When a woman experiences pelvic pain, she can be suffering from a number of issues. One of the most common is a growth called fibroids, as explained by McLeod OB/GYN Gary Emerson, MD:
Here’s a summary of Dr. Emerson’s comments:
Fibroids are benign muscular growths of the uterus. They occur in about 25 percent of all women. They can occur at any age but are less likely to occur later in life. They usually occur prior to menopause and after menopause they usually start to shrink. They require estrogen to grow and, as women go through menopause, their estrogen levels preventing fibroids from growing anymore.
They can be in the muscular wall of the uterus, in the lining of the uterus or under the surface of the uterus. The position of the fibroids dictates a woman’s symptoms. The more common presentation is the submucosal, the intrauterine kind, which cause heavy bleeding with the menstrual cycle. Yet, fibroids can be anywhere and any size. We’ve taken them out of women as a large as a basketball or as small as a marble.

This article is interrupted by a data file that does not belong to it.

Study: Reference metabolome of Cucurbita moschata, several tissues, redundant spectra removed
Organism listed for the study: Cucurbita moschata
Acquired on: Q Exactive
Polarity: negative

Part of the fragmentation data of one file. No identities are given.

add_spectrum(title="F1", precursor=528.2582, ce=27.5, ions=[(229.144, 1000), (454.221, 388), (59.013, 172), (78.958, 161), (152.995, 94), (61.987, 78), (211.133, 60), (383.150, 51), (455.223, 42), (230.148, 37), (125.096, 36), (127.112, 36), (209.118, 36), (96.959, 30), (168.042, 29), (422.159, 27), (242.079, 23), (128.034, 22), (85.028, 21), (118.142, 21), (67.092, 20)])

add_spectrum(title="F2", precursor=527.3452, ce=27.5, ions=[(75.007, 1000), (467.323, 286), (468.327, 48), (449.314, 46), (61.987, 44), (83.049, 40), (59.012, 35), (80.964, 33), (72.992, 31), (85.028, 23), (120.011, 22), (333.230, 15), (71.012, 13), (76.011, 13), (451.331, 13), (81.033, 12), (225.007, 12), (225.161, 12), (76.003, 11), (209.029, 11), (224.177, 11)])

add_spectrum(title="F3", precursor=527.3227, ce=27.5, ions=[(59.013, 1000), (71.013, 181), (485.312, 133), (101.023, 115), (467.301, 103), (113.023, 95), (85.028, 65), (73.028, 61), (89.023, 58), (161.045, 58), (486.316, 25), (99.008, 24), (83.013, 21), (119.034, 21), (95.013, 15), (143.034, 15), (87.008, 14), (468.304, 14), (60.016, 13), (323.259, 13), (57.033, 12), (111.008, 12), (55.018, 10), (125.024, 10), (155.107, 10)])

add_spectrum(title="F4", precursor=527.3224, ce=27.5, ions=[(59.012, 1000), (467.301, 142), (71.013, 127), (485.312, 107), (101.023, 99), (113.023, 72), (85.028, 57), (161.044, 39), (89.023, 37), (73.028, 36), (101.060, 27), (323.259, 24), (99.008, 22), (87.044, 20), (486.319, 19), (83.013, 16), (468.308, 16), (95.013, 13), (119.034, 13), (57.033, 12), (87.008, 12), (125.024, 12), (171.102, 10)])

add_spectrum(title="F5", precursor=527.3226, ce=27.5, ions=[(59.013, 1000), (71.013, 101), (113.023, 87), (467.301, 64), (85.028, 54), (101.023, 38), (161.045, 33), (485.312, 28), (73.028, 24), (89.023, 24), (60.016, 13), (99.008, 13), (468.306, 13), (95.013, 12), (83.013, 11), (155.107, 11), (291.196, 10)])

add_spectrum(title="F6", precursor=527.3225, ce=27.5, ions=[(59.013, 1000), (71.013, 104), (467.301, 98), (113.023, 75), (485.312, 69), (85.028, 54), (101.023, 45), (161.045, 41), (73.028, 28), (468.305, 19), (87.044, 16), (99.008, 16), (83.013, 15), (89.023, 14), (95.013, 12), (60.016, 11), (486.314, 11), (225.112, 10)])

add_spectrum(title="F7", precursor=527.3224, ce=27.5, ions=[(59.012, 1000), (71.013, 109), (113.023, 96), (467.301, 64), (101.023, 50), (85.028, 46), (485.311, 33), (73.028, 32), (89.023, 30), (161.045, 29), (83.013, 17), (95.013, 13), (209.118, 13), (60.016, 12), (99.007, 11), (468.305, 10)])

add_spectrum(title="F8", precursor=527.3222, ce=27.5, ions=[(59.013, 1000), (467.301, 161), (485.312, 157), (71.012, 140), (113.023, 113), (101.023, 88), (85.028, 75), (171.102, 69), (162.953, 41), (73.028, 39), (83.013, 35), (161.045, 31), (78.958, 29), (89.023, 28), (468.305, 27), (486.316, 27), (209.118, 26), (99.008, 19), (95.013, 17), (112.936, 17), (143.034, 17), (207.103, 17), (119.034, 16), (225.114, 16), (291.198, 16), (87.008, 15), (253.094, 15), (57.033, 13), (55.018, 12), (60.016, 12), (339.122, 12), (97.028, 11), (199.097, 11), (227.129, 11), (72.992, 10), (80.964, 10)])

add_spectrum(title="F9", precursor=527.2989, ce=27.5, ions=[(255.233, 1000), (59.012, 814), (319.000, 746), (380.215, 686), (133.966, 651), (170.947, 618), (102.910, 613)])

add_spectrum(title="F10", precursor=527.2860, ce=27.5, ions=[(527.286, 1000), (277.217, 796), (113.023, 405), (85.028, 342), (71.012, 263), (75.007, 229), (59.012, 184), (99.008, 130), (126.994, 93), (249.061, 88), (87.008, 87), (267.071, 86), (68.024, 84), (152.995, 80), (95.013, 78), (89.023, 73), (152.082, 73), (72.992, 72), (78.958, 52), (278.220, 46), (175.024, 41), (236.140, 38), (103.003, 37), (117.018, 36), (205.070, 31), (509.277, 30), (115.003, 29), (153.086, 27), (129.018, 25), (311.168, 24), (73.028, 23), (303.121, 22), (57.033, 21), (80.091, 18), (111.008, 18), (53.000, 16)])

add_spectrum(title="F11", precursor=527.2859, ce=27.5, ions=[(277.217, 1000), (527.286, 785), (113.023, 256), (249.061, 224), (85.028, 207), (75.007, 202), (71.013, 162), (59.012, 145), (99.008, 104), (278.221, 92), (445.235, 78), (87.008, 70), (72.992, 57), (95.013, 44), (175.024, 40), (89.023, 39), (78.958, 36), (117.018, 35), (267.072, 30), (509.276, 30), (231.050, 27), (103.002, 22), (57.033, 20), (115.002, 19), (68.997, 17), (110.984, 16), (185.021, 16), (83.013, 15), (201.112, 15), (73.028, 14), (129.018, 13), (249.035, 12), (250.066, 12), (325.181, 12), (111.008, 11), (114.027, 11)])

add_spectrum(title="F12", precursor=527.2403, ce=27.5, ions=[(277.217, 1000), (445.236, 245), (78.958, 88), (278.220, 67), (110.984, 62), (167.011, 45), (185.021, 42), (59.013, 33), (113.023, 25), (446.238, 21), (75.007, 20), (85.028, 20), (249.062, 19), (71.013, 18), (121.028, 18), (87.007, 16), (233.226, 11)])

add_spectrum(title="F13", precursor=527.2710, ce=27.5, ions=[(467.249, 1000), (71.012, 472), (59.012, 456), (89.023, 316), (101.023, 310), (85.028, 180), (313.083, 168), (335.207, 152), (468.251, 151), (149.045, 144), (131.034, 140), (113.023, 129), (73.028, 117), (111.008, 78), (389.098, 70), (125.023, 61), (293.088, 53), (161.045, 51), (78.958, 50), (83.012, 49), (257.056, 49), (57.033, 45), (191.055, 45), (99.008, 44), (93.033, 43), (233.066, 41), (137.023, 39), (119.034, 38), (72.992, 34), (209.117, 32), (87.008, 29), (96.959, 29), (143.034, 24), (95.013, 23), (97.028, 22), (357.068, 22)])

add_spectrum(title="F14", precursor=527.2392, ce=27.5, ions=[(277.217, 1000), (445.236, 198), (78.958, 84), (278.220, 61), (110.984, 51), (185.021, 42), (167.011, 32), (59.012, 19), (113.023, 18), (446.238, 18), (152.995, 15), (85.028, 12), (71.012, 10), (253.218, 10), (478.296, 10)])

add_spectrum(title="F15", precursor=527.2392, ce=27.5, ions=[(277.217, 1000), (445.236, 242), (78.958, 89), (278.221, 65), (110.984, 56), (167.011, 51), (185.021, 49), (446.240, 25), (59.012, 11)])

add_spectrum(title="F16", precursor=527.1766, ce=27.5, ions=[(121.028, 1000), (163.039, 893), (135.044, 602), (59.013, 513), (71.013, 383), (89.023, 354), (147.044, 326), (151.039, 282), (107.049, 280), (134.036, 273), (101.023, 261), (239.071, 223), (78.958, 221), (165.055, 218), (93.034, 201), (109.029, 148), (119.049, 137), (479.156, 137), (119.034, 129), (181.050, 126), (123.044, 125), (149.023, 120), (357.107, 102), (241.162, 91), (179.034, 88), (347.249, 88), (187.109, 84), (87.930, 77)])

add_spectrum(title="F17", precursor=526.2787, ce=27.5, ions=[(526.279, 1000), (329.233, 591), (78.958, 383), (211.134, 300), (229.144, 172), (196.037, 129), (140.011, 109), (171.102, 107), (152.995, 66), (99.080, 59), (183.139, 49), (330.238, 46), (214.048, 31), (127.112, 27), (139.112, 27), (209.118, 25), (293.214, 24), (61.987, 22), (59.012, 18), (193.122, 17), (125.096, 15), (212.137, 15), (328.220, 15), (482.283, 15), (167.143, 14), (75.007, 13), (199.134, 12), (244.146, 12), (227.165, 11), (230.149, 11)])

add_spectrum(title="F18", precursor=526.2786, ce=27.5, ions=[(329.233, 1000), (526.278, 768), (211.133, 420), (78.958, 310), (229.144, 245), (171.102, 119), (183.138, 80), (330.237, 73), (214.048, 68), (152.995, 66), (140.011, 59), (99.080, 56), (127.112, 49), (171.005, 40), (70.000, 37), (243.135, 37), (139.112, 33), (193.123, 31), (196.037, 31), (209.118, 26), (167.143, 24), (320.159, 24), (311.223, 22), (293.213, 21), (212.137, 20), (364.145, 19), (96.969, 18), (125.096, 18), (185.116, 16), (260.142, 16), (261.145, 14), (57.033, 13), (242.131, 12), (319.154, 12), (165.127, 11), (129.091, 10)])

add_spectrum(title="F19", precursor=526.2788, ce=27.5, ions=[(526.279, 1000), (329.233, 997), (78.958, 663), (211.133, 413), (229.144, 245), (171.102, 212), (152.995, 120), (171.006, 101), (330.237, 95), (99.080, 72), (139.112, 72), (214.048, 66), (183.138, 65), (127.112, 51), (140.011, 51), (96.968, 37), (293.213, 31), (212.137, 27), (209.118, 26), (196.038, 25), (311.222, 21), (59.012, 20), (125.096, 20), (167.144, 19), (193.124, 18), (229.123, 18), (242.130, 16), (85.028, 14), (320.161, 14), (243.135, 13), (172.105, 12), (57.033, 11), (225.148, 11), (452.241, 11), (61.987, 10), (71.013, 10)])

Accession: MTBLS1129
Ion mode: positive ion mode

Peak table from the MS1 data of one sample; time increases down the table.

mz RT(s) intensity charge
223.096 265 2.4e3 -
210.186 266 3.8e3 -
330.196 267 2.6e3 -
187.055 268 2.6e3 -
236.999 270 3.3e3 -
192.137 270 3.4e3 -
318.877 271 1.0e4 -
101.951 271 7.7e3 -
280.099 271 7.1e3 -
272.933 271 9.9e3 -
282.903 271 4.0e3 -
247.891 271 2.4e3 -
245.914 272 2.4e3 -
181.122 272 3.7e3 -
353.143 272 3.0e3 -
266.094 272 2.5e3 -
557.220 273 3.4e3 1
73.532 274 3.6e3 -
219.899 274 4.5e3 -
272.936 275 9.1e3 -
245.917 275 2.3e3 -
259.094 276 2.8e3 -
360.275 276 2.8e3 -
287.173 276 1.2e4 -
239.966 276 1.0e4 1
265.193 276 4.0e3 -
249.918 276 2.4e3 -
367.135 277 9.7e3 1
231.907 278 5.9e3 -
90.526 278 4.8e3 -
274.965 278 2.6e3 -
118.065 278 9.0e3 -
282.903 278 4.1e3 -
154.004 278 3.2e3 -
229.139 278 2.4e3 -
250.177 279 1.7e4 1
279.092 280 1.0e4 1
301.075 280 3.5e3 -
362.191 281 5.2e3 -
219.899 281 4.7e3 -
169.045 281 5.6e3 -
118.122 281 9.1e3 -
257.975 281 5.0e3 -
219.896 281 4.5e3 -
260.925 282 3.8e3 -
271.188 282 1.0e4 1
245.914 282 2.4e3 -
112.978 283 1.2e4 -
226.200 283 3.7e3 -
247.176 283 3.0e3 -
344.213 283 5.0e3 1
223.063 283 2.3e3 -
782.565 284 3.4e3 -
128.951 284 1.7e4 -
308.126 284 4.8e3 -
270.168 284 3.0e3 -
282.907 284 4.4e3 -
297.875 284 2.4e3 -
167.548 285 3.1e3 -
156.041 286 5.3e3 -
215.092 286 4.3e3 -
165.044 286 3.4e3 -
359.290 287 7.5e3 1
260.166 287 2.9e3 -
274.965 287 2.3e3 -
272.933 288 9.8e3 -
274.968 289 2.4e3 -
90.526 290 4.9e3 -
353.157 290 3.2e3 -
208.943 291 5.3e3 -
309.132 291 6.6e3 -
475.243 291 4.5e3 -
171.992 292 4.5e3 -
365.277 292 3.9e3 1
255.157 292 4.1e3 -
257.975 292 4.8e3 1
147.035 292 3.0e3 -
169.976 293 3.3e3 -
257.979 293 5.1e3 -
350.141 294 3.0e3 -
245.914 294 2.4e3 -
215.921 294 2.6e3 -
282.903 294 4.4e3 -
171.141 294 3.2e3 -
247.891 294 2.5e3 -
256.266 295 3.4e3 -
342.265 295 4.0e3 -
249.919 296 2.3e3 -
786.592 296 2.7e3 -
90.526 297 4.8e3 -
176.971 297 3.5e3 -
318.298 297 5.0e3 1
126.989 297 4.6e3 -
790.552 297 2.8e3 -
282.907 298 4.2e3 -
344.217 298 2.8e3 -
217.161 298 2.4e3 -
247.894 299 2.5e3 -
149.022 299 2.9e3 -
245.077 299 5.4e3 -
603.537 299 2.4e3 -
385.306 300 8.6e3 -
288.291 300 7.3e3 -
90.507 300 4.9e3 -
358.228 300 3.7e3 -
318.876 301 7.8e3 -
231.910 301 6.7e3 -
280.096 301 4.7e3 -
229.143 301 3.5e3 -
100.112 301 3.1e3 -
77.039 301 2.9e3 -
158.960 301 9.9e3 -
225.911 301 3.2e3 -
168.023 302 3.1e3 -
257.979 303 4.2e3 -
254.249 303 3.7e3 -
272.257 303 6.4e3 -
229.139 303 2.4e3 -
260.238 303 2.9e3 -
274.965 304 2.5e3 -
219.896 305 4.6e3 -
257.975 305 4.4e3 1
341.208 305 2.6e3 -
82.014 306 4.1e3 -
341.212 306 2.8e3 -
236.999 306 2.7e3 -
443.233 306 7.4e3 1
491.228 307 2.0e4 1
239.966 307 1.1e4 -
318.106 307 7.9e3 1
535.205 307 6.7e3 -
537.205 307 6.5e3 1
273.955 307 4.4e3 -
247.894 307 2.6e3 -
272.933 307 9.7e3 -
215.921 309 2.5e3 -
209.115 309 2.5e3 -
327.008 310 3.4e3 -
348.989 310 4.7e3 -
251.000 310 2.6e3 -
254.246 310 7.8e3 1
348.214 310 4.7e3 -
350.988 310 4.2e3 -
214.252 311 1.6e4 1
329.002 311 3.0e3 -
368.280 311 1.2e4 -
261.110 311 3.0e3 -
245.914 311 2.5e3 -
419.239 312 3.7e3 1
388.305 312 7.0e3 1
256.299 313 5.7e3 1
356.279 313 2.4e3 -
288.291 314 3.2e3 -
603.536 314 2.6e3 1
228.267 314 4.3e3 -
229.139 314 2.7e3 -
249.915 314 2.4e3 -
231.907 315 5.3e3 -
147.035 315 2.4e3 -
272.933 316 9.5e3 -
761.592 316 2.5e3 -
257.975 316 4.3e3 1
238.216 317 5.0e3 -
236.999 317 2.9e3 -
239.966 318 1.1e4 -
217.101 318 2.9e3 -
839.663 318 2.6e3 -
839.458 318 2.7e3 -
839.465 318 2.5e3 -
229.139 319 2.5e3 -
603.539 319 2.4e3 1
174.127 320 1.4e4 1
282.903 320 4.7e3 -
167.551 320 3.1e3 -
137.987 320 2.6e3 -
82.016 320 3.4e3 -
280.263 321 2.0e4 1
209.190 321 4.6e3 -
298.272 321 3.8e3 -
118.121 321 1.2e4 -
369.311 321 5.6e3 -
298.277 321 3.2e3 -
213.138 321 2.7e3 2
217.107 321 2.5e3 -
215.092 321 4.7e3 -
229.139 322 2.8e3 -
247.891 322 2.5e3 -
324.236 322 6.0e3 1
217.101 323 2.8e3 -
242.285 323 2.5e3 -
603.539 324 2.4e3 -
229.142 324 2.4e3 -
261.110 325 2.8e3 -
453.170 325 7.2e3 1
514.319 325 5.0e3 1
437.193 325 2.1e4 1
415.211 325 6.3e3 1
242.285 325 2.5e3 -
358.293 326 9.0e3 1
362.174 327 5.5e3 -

When fibroids grow large, they can cause problems, such as urinary frequency and urgency. If they’re pressed on the bladder, they can cause incontinence. They can cause difficult or painful bowel movements. Sometimes, they can increase a woman’s abdominal girth. You may notice that a woman’s clothes are fitting tighter. But the biggest problems with fibroids are pain and bleeding.
Fibroids treatment options depend on where a woman is at in her life. For women, who desire fertility, we can use measures to shrink the fibroids. There’s a medicine called Depot Lupron, which lowers a woman’s estrogen levels, hindering the growth of these fibroids and makes them shrink. We can try to preserve fertility by removing the fibroids surgically with a myomectomy. We leave the uterus in place but just remove the smooth muscle tumors, the fibroids themselves. There’s an interventional radiology procedure, uterine artery embolization, where they identify the blood flow going to a specific fibroid. They put an embolic agent in to obstruct the blood flow to the fibroid, which subsequently shrinks and dies. It’s fairly effective, but does have some side effects.
All procedures have potential side effects. The issues with a myomectomy are, obviously, it’s surgery. The uterine artery embolization occasionally obstructs blood flow, where the fibroid dies and can become infected. The Lupron, because it temporarily puts a woman in menopause, can cause hot flashes and night sweats. Women, who are bleeding heavily from the fibroids especially if they’re anemic, will get Depot Lupron try to build their hemoglobin up to a normal level. And then, if fertility is not an issue, an easier, more complete procedure is a hysterectomy.